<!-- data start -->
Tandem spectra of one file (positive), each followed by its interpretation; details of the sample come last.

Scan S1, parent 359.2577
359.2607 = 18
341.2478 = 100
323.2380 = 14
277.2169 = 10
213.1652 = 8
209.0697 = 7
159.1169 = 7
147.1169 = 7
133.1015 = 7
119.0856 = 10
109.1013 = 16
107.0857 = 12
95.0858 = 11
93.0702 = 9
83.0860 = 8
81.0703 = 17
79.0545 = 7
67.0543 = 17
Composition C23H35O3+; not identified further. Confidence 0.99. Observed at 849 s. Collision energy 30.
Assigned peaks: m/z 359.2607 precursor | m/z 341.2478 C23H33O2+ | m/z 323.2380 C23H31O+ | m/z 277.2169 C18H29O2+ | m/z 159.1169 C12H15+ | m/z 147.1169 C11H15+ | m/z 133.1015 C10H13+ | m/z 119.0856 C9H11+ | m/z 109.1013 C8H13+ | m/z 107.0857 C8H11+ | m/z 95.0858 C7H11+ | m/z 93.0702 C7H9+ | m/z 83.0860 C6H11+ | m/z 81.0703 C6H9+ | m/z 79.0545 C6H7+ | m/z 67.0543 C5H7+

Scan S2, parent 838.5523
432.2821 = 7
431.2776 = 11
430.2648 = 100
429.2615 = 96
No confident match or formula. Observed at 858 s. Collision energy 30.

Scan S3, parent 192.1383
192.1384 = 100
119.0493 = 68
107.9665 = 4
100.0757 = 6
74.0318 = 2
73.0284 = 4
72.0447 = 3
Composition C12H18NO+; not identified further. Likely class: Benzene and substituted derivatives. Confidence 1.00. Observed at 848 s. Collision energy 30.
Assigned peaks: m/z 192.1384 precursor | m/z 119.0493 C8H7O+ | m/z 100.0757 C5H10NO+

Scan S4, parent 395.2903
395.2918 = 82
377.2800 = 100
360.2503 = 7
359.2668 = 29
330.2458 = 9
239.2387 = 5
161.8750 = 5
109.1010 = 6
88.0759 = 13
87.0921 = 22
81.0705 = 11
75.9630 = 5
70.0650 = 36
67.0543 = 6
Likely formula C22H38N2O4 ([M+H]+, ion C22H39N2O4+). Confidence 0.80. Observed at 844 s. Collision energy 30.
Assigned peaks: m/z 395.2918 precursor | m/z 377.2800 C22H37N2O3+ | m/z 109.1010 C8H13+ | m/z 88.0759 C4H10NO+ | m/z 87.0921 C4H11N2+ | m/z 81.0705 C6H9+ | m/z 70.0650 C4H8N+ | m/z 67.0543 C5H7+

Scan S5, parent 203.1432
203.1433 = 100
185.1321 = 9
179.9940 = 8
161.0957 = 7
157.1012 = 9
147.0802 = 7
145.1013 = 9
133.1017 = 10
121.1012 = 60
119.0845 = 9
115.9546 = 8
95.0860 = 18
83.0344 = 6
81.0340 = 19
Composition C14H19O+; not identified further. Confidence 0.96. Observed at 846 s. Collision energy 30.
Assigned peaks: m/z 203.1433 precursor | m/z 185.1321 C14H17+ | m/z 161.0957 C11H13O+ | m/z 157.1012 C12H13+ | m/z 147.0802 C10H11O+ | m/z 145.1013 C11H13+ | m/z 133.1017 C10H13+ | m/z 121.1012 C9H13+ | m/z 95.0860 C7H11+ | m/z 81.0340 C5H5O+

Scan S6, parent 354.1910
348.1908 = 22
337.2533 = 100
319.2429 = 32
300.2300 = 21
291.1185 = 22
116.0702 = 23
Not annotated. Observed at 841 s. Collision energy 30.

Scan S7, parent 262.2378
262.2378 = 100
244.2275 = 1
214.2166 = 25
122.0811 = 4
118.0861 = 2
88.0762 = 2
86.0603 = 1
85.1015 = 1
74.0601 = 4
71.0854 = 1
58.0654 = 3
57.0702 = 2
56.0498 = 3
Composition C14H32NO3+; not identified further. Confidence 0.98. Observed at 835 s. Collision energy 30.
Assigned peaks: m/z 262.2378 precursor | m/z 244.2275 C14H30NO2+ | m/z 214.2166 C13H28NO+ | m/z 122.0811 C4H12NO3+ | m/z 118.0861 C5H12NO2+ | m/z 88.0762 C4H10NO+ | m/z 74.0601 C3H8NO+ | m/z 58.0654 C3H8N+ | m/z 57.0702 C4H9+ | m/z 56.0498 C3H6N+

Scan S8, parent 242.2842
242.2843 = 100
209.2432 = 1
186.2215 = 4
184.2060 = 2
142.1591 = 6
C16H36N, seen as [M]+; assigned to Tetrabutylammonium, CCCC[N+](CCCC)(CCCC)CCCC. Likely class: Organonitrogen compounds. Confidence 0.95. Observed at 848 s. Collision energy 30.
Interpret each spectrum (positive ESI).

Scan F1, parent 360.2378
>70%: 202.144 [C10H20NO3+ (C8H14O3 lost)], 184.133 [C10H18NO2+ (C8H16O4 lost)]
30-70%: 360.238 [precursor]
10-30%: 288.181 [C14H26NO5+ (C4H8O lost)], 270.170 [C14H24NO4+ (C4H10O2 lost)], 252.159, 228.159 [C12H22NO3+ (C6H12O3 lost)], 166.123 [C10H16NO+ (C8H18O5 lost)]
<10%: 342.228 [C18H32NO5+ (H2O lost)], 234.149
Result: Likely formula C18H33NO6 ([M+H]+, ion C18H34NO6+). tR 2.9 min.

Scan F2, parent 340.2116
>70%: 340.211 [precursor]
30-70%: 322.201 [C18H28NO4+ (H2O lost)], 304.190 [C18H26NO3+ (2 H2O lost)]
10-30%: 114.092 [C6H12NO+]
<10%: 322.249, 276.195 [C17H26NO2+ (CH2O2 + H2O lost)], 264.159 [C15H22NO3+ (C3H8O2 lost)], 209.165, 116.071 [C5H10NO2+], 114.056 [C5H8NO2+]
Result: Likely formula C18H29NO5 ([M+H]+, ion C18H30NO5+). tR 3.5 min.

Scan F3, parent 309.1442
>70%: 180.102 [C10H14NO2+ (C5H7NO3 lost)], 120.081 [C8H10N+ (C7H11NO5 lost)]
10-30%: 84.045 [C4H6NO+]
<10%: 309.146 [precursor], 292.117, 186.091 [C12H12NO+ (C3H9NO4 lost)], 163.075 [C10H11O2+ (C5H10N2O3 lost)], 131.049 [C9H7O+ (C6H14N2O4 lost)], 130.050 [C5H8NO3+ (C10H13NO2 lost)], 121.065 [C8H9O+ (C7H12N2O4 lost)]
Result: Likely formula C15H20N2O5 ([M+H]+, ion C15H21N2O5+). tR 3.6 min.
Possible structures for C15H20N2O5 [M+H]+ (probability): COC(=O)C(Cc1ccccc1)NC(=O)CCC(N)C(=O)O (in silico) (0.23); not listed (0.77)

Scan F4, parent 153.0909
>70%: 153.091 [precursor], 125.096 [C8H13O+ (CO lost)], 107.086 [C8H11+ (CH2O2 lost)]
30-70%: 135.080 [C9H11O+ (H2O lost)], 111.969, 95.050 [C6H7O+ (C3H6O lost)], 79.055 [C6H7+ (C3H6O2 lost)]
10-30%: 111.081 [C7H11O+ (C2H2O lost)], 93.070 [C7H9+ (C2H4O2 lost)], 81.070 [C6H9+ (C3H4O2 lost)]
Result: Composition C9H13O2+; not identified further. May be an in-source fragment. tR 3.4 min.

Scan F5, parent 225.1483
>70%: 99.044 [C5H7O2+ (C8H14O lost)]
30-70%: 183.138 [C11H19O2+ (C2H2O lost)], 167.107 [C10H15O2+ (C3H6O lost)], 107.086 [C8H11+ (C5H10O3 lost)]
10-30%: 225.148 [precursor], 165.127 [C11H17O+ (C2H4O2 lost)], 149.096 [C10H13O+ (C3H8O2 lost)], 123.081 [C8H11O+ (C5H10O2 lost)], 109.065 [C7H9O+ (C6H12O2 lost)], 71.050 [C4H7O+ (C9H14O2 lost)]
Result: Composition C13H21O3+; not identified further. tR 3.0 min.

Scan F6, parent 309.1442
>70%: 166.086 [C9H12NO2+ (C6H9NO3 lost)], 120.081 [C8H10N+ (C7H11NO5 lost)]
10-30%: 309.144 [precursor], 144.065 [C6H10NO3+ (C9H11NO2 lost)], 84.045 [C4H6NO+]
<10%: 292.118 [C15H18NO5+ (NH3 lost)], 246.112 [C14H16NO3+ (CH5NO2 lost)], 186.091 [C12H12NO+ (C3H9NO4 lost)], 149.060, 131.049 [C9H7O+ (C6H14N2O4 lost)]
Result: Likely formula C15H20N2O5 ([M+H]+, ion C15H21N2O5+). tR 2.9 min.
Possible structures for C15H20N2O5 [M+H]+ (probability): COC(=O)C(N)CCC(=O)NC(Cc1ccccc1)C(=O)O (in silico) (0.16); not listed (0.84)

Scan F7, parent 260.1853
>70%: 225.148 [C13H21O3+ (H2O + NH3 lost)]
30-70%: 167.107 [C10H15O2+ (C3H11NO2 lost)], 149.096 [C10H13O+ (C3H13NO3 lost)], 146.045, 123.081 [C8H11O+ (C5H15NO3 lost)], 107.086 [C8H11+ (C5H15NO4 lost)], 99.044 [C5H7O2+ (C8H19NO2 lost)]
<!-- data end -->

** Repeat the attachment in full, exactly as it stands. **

Tandem spectra of one file (positive), each followed by its interpretation; details of the sample come last.

Scan S1, parent 359.2577
359.2607 = 18
341.2478 = 100
323.2380 = 14
277.2169 = 10
213.1652 = 8
209.0697 = 7
159.1169 = 7
147.1169 = 7
133.1015 = 7
119.0856 = 10
109.1013 = 16
107.0857 = 12
95.0858 = 11
93.0702 = 9
83.0860 = 8
81.0703 = 17
79.0545 = 7
67.0543 = 17
Composition C23H35O3+; not identified further. Confidence 0.99. Observed at 849 s. Collision energy 30.
Assigned peaks: m/z 359.2607 precursor | m/z 341.2478 C23H33O2+ | m/z 323.2380 C23H31O+ | m/z 277.2169 C18H29O2+ | m/z 159.1169 C12H15+ | m/z 147.1169 C11H15+ | m/z 133.1015 C10H13+ | m/z 119.0856 C9H11+ | m/z 109.1013 C8H13+ | m/z 107.0857 C8H11+ | m/z 95.0858 C7H11+ | m/z 93.0702 C7H9+ | m/z 83.0860 C6H11+ | m/z 81.0703 C6H9+ | m/z 79.0545 C6H7+ | m/z 67.0543 C5H7+

Scan S2, parent 838.5523
432.2821 = 7
431.2776 = 11
430.2648 = 100
429.2615 = 96
No confident match or formula. Observed at 858 s. Collision energy 30.

Scan S3, parent 192.1383
192.1384 = 100
119.0493 = 68
107.9665 = 4
100.0757 = 6
74.0318 = 2
73.0284 = 4
72.0447 = 3
Composition C12H18NO+; not identified further. Likely class: Benzene and substituted derivatives. Confidence 1.00. Observed at 848 s. Collision energy 30.
Assigned peaks: m/z 192.1384 precursor | m/z 119.0493 C8H7O+ | m/z 100.0757 C5H10NO+

Scan S4, parent 395.2903
395.2918 = 82
377.2800 = 100
360.2503 = 7
359.2668 = 29
330.2458 = 9
239.2387 = 5
161.8750 = 5
109.1010 = 6
88.0759 = 13
87.0921 = 22
81.0705 = 11
75.9630 = 5
70.0650 = 36
67.0543 = 6
Likely formula C22H38N2O4 ([M+H]+, ion C22H39N2O4+). Confidence 0.80. Observed at 844 s. Collision energy 30.
Assigned peaks: m/z 395.2918 precursor | m/z 377.2800 C22H37N2O3+ | m/z 109.1010 C8H13+ | m/z 88.0759 C4H10NO+ | m/z 87.0921 C4H11N2+ | m/z 81.0705 C6H9+ | m/z 70.0650 C4H8N+ | m/z 67.0543 C5H7+

Scan S5, parent 203.1432
203.1433 = 100
185.1321 = 9
179.9940 = 8
161.0957 = 7
157.1012 = 9
147.0802 = 7
145.1013 = 9
133.1017 = 10
121.1012 = 60
119.0845 = 9
115.9546 = 8
95.0860 = 18
83.0344 = 6
81.0340 = 19
Composition C14H19O+; not identified further. Confidence 0.96. Observed at 846 s. Collision energy 30.
Assigned peaks: m/z 203.1433 precursor | m/z 185.1321 C14H17+ | m/z 161.0957 C11H13O+ | m/z 157.1012 C12H13+ | m/z 147.0802 C10H11O+ | m/z 145.1013 C11H13+ | m/z 133.1017 C10H13+ | m/z 121.1012 C9H13+ | m/z 95.0860 C7H11+ | m/z 81.0340 C5H5O+

Scan S6, parent 354.1910
348.1908 = 22
337.2533 = 100
319.2429 = 32
300.2300 = 21
291.1185 = 22
116.0702 = 23
Not annotated. Observed at 841 s. Collision energy 30.

Scan S7, parent 262.2378
262.2378 = 100
244.2275 = 1
214.2166 = 25
122.0811 = 4
118.0861 = 2
88.0762 = 2
86.0603 = 1
85.1015 = 1
74.0601 = 4
71.0854 = 1
58.0654 = 3
57.0702 = 2
56.0498 = 3
Composition C14H32NO3+; not identified further. Confidence 0.98. Observed at 835 s. Collision energy 30.
Assigned peaks: m/z 262.2378 precursor | m/z 244.2275 C14H30NO2+ | m/z 214.2166 C13H28NO+ | m/z 122.0811 C4H12NO3+ | m/z 118.0861 C5H12NO2+ | m/z 88.0762 C4H10NO+ | m/z 74.0601 C3H8NO+ | m/z 58.0654 C3H8N+ | m/z 57.0702 C4H9+ | m/z 56.0498 C3H6N+

Scan S8, parent 242.2842
242.2843 = 100
209.2432 = 1
186.2215 = 4
184.2060 = 2
142.1591 = 6
C16H36N, seen as [M]+; assigned to Tetrabutylammonium, CCCC[N+](CCCC)(CCCC)CCCC. Likely class: Organonitrogen compounds. Confidence 0.95. Observed at 848 s. Collision energy 30.
Interpret each spectrum (positive ESI).

Scan F1, parent 360.2378
>70%: 202.144 [C10H20NO3+ (C8H14O3 lost)], 184.133 [C10H18NO2+ (C8H16O4 lost)]
30-70%: 360.238 [precursor]
10-30%: 288.181 [C14H26NO5+ (C4H8O lost)], 270.170 [C14H24NO4+ (C4H10O2 lost)], 252.159, 228.159 [C12H22NO3+ (C6H12O3 lost)], 166.123 [C10H16NO+ (C8H18O5 lost)]
<10%: 342.228 [C18H32NO5+ (H2O lost)], 234.149
Result: Likely formula C18H33NO6 ([M+H]+, ion C18H34NO6+). tR 2.9 min.

Scan F2, parent 340.2116
>70%: 340.211 [precursor]
30-70%: 322.201 [C18H28NO4+ (H2O lost)], 304.190 [C18H26NO3+ (2 H2O lost)]
10-30%: 114.092 [C6H12NO+]
<10%: 322.249, 276.195 [C17H26NO2+ (CH2O2 + H2O lost)], 264.159 [C15H22NO3+ (C3H8O2 lost)], 209.165, 116.071 [C5H10NO2+], 114.056 [C5H8NO2+]
Result: Likely formula C18H29NO5 ([M+H]+, ion C18H30NO5+). tR 3.5 min.

Scan F3, parent 309.1442
>70%: 180.102 [C10H14NO2+ (C5H7NO3 lost)], 120.081 [C8H10N+ (C7H11NO5 lost)]
10-30%: 84.045 [C4H6NO+]
<10%: 309.146 [precursor], 292.117, 186.091 [C12H12NO+ (C3H9NO4 lost)], 163.075 [C10H11O2+ (C5H10N2O3 lost)], 131.049 [C9H7O+ (C6H14N2O4 lost)], 130.050 [C5H8NO3+ (C10H13NO2 lost)], 121.065 [C8H9O+ (C7H12N2O4 lost)]
Result: Likely formula C15H20N2O5 ([M+H]+, ion C15H21N2O5+). tR 3.6 min.
Possible structures for C15H20N2O5 [M+H]+ (probability): COC(=O)C(Cc1ccccc1)NC(=O)CCC(N)C(=O)O (in silico) (0.23); not listed (0.77)

Scan F4, parent 153.0909
>70%: 153.091 [precursor], 125.096 [C8H13O+ (CO lost)], 107.086 [C8H11+ (CH2O2 lost)]
30-70%: 135.080 [C9H11O+ (H2O lost)], 111.969, 95.050 [C6H7O+ (C3H6O lost)], 79.055 [C6H7+ (C3H6O2 lost)]
10-30%: 111.081 [C7H11O+ (C2H2O lost)], 93.070 [C7H9+ (C2H4O2 lost)], 81.070 [C6H9+ (C3H4O2 lost)]
Result: Composition C9H13O2+; not identified further. May be an in-source fragment. tR 3.4 min.

Scan F5, parent 225.1483
>70%: 99.044 [C5H7O2+ (C8H14O lost)]
30-70%: 183.138 [C11H19O2+ (C2H2O lost)], 167.107 [C10H15O2+ (C3H6O lost)], 107.086 [C8H11+ (C5H10O3 lost)]
10-30%: 225.148 [precursor], 165.127 [C11H17O+ (C2H4O2 lost)], 149.096 [C10H13O+ (C3H8O2 lost)], 123.081 [C8H11O+ (C5H10O2 lost)], 109.065 [C7H9O+ (C6H12O2 lost)], 71.050 [C4H7O+ (C9H14O2 lost)]
Result: Composition C13H21O3+; not identified further. tR 3.0 min.

Scan F6, parent 309.1442
>70%: 166.086 [C9H12NO2+ (C6H9NO3 lost)], 120.081 [C8H10N+ (C7H11NO5 lost)]
10-30%: 309.144 [precursor], 144.065 [C6H10NO3+ (C9H11NO2 lost)], 84.045 [C4H6NO+]
<10%: 292.118 [C15H18NO5+ (NH3 lost)], 246.112 [C14H16NO3+ (CH5NO2 lost)], 186.091 [C12H12NO+ (C3H9NO4 lost)], 149.060, 131.049 [C9H7O+ (C6H14N2O4 lost)]
Result: Likely formula C15H20N2O5 ([M+H]+, ion C15H21N2O5+). tR 2.9 min.
Possible structures for C15H20N2O5 [M+H]+ (probability): COC(=O)C(N)CCC(=O)NC(Cc1ccccc1)C(=O)O (in silico) (0.16); not listed (0.84)

Scan F7, parent 260.1853
>70%: 225.148 [C13H21O3+ (H2O + NH3 lost)]
30-70%: 167.107 [C10H15O2+ (C3H11NO2 lost)], 149.096 [C10H13O+ (C3H13NO3 lost)], 146.045, 123.081 [C8H11O+ (C5H15NO3 lost)], 107.086 [C8H11+ (C5H15NO4 lost)], 99.044 [C5H7O2+ (C8H19NO2 lost)]